JACKSONVILLE, Fla. – The News4JAX I-TEAM is digging deeper in to a deadly type of crash, where cars and SUVs can go under the trailer of a semitruck.
One such crash happened Tuesday morning along US-1 in St. Johns County, when an 84-year-old man died after crashing into the side of a semi that was blocking the road. State troopers are still investigating the cause.
It’s called an underride crash, and the I-TEAM has been investigating these types of crashes since 2020. During that time, the I-TEAM has not found a reliable number for how many people have been killed due to underride crashes in the U.S.
“Sadly, the statistics are grossly underreported,” said Andy Young with the Law Firm For Truck Safety.
Semitrucks are essential for just about everything we buy. But safety advocates say the big rigs have a design flaw that the government has overlooked for decades. The large part under a semi — an underride — is a prime space for a smaller vehicle to slide under.
“The safety engineering features that are built into your car, the energy absorbing bumpers, the crumple zones, the airbags, the seat belts, literally and figuratively go out the window because the first point of impact when a car hits the side of a trailer is the windshield and then the skulls of the people inside that particular car,” Young said.
That was clearly the case Tuesday in a crash in St. Johns County, when a man driving an SUV was killed.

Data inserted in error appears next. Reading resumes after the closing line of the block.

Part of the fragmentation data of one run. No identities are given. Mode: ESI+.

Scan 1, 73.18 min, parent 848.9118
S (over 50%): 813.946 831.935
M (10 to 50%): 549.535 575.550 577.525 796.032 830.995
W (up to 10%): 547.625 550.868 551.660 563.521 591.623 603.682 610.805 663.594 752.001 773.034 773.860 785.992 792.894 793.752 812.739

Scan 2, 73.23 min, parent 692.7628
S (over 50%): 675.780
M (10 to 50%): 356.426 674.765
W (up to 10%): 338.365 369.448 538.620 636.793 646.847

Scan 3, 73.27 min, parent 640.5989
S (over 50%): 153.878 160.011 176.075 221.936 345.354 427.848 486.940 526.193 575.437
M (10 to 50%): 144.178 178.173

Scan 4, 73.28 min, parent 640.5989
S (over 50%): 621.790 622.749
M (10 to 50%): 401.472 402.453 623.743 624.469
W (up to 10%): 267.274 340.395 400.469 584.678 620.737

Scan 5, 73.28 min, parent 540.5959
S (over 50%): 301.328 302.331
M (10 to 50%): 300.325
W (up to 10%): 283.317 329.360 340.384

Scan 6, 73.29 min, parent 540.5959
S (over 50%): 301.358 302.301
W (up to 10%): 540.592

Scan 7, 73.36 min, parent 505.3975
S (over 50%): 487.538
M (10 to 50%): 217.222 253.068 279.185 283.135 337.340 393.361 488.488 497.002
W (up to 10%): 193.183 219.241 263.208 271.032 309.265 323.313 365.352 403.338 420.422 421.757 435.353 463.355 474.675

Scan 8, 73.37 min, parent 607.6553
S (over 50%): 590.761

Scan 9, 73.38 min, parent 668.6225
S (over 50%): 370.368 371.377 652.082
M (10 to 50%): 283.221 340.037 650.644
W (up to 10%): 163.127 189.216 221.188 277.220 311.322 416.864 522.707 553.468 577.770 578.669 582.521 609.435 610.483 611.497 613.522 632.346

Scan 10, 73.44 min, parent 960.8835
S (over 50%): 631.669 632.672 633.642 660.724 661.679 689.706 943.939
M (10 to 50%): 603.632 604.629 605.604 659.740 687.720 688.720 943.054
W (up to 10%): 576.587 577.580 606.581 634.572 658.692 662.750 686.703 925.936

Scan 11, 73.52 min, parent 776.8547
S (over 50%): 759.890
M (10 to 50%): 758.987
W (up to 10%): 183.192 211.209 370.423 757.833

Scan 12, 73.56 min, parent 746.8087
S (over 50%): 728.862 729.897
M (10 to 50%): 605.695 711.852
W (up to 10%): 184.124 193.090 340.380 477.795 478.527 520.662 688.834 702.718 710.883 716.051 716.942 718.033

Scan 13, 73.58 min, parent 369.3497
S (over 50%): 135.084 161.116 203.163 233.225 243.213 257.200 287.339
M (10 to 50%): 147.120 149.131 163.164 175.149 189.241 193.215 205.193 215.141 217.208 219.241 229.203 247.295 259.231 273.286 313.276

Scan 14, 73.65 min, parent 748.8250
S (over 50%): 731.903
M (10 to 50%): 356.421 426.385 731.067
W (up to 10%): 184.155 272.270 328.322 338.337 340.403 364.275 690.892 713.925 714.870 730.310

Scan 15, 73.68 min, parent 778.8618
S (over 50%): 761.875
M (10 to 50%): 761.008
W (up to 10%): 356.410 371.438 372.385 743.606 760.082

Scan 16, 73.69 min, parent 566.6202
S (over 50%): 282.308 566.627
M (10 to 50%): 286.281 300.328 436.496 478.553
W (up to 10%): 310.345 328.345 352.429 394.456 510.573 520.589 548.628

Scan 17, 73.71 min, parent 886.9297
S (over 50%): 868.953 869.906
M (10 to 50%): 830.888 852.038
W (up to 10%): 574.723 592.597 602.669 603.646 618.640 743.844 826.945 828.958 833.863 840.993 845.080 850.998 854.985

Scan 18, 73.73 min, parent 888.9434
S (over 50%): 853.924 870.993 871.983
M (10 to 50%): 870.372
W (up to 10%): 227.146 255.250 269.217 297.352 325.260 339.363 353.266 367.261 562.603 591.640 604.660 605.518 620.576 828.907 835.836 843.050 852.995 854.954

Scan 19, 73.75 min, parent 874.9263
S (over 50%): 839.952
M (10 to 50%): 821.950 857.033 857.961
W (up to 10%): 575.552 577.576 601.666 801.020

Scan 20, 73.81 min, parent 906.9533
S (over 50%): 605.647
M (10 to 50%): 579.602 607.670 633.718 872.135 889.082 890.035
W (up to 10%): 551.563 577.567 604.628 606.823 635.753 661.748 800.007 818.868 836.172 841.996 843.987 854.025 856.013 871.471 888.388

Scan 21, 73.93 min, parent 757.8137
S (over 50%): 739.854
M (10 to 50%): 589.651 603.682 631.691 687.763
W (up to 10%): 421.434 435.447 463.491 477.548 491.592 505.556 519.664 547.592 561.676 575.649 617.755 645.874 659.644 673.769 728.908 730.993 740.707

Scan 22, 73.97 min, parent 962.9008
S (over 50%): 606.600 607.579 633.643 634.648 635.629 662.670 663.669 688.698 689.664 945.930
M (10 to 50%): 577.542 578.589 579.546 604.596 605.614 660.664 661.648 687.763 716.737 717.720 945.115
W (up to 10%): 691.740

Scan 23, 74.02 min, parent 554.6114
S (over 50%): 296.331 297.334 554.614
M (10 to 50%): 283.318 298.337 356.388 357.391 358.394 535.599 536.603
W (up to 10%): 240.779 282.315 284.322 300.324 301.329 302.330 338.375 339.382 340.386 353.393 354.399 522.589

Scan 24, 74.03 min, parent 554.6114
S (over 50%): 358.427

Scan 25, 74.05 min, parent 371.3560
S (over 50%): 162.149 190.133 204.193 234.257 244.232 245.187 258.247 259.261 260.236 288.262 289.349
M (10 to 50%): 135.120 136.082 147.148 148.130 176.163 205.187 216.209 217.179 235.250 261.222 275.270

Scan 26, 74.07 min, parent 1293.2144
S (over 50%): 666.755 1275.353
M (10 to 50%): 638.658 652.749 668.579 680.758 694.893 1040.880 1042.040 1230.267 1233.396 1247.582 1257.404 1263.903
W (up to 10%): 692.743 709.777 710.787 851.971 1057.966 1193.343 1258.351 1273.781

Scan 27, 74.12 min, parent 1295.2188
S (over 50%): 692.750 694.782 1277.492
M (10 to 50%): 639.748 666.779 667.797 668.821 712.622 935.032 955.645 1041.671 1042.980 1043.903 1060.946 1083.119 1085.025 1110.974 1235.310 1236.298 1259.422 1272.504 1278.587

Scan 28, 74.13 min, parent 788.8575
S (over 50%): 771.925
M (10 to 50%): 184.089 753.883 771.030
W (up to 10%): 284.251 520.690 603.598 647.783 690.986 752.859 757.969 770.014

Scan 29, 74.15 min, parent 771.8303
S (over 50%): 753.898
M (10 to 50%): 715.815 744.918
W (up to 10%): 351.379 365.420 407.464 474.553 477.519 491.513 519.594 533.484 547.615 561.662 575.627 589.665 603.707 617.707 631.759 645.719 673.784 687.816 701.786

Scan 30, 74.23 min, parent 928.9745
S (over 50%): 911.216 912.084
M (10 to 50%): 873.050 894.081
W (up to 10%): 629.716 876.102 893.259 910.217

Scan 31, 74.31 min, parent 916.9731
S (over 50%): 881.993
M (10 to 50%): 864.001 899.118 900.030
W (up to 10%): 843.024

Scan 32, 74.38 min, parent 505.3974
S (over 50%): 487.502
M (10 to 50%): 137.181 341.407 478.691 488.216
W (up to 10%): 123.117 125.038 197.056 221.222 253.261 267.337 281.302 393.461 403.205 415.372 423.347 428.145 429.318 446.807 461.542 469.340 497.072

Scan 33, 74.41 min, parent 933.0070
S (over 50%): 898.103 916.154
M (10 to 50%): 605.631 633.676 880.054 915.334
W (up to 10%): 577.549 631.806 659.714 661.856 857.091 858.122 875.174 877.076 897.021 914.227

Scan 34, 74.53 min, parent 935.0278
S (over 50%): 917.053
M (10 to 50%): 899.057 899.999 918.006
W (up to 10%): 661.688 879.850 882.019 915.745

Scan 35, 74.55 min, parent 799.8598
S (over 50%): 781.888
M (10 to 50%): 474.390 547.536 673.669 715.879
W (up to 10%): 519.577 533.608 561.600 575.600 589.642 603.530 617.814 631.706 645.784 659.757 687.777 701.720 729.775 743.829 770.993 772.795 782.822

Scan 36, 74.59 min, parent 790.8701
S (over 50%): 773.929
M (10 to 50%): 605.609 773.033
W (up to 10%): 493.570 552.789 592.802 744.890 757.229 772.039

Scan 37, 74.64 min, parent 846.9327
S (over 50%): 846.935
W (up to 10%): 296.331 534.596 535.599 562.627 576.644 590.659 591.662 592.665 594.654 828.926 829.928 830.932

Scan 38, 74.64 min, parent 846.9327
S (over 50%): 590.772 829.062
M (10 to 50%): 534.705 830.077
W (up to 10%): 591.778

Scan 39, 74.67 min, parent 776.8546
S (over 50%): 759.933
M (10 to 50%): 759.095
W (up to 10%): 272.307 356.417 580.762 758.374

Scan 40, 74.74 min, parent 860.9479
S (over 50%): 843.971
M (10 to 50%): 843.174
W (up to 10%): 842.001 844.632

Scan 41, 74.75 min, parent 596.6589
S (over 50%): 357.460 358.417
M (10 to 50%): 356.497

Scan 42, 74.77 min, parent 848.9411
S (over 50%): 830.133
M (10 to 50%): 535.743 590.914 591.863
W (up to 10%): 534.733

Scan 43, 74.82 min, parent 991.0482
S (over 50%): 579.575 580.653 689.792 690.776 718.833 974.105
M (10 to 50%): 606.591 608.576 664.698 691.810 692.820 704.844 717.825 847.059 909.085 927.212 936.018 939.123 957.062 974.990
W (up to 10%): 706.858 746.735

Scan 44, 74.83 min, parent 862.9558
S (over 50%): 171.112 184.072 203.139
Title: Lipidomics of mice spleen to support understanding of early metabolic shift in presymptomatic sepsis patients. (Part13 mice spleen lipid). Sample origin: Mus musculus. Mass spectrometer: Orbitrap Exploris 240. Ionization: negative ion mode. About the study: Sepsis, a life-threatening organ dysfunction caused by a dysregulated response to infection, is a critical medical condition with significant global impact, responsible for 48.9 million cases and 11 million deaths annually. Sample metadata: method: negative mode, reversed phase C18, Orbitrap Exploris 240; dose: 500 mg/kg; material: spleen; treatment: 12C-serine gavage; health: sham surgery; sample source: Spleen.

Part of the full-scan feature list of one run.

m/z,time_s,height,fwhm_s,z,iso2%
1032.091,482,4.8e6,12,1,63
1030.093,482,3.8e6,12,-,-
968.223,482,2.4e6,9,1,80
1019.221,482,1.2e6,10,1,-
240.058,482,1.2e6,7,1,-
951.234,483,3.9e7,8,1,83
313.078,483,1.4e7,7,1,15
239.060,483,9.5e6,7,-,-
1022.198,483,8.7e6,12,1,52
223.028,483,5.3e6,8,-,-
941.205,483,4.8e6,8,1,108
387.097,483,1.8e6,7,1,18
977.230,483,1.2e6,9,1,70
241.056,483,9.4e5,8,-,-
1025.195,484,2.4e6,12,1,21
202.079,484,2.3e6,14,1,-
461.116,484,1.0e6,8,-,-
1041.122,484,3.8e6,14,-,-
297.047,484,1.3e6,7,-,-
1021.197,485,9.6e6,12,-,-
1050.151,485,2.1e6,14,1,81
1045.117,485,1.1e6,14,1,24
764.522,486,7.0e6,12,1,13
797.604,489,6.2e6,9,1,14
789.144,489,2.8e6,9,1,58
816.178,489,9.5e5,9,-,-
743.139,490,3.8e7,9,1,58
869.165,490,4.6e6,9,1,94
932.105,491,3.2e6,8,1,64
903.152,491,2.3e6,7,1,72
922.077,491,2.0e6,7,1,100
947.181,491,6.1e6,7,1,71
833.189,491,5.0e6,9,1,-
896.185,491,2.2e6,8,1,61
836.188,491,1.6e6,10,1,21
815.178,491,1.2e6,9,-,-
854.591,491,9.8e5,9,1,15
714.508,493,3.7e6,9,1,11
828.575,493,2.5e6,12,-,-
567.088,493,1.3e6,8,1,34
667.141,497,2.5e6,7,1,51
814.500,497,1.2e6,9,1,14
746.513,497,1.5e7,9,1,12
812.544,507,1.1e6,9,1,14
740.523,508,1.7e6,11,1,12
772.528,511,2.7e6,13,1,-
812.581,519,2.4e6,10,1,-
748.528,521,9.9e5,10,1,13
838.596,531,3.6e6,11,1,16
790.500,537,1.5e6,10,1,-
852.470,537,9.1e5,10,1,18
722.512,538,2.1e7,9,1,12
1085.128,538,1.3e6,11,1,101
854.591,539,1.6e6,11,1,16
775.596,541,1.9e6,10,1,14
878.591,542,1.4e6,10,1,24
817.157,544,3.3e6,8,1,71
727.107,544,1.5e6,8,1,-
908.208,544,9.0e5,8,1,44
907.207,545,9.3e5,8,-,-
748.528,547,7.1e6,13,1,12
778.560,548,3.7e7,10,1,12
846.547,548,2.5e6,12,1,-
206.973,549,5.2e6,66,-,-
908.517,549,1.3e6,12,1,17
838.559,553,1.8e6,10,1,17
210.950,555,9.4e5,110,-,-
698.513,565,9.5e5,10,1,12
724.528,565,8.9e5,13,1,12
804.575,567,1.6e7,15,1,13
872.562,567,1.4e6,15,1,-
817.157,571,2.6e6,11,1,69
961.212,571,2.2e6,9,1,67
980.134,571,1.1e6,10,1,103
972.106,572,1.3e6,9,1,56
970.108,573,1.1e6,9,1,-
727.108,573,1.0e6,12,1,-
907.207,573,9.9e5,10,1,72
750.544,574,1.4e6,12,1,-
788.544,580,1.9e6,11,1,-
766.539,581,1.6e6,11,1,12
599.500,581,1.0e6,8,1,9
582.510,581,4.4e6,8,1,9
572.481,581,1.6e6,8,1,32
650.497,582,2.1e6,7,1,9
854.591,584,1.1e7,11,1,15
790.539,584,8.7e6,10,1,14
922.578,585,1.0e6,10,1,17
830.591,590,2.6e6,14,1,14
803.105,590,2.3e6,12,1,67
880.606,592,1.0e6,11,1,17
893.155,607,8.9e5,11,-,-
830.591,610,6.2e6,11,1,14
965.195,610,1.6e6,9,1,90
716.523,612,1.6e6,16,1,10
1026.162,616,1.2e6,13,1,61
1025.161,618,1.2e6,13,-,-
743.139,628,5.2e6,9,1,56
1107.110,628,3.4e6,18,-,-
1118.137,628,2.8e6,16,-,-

Young says an underride guard could have changed the outcome, regardless of who was at fault in the collision.
“Had he had a side underride guard, I think the gentleman involved in this particular crash would have survived,” Young said.
Victims’ families have pushed lawmakers for a federal requirement mandating these safety measures, but to this day, they’re optional and on only a small number of the nation’s tractor trailers.
“The problem begins with the police reports themselves,” explained Young.
The Institute for Safer Trucking’s 2022 report shows only 17 of 50 states have an underride field on their accident reports that police, deputies and troopers fill out after a crash.
Neither Florida nor Georgia has that field on their forms, which means an investigator must physically write “underride” in a report’s narrative for it to make it into national numbers.
We checked for ourselves in a Florida traffic crash report issued by the state. It has dozens of choices for types and factors of crashes, but underride is not there, nor is the broader term: “passenger compartment intrusion.”
“If only 17 states have a field that require an underride box to be checked, and the rest of the states don’t have it, then, obviously, you’re going to have underreporting and under counting, and then we need to have a fix to this thing so more people don’t die,” Young said.
Young contends that lawmakers aren’t getting a full picture of how many people are dying. He and victims’ families are asking for a nationwide requirement for not just underride guards, but proper reporting of these types of crashes.
We’ve requested additional information from the state of Florida, asking whether there are plans to add underride reporting to crash reports.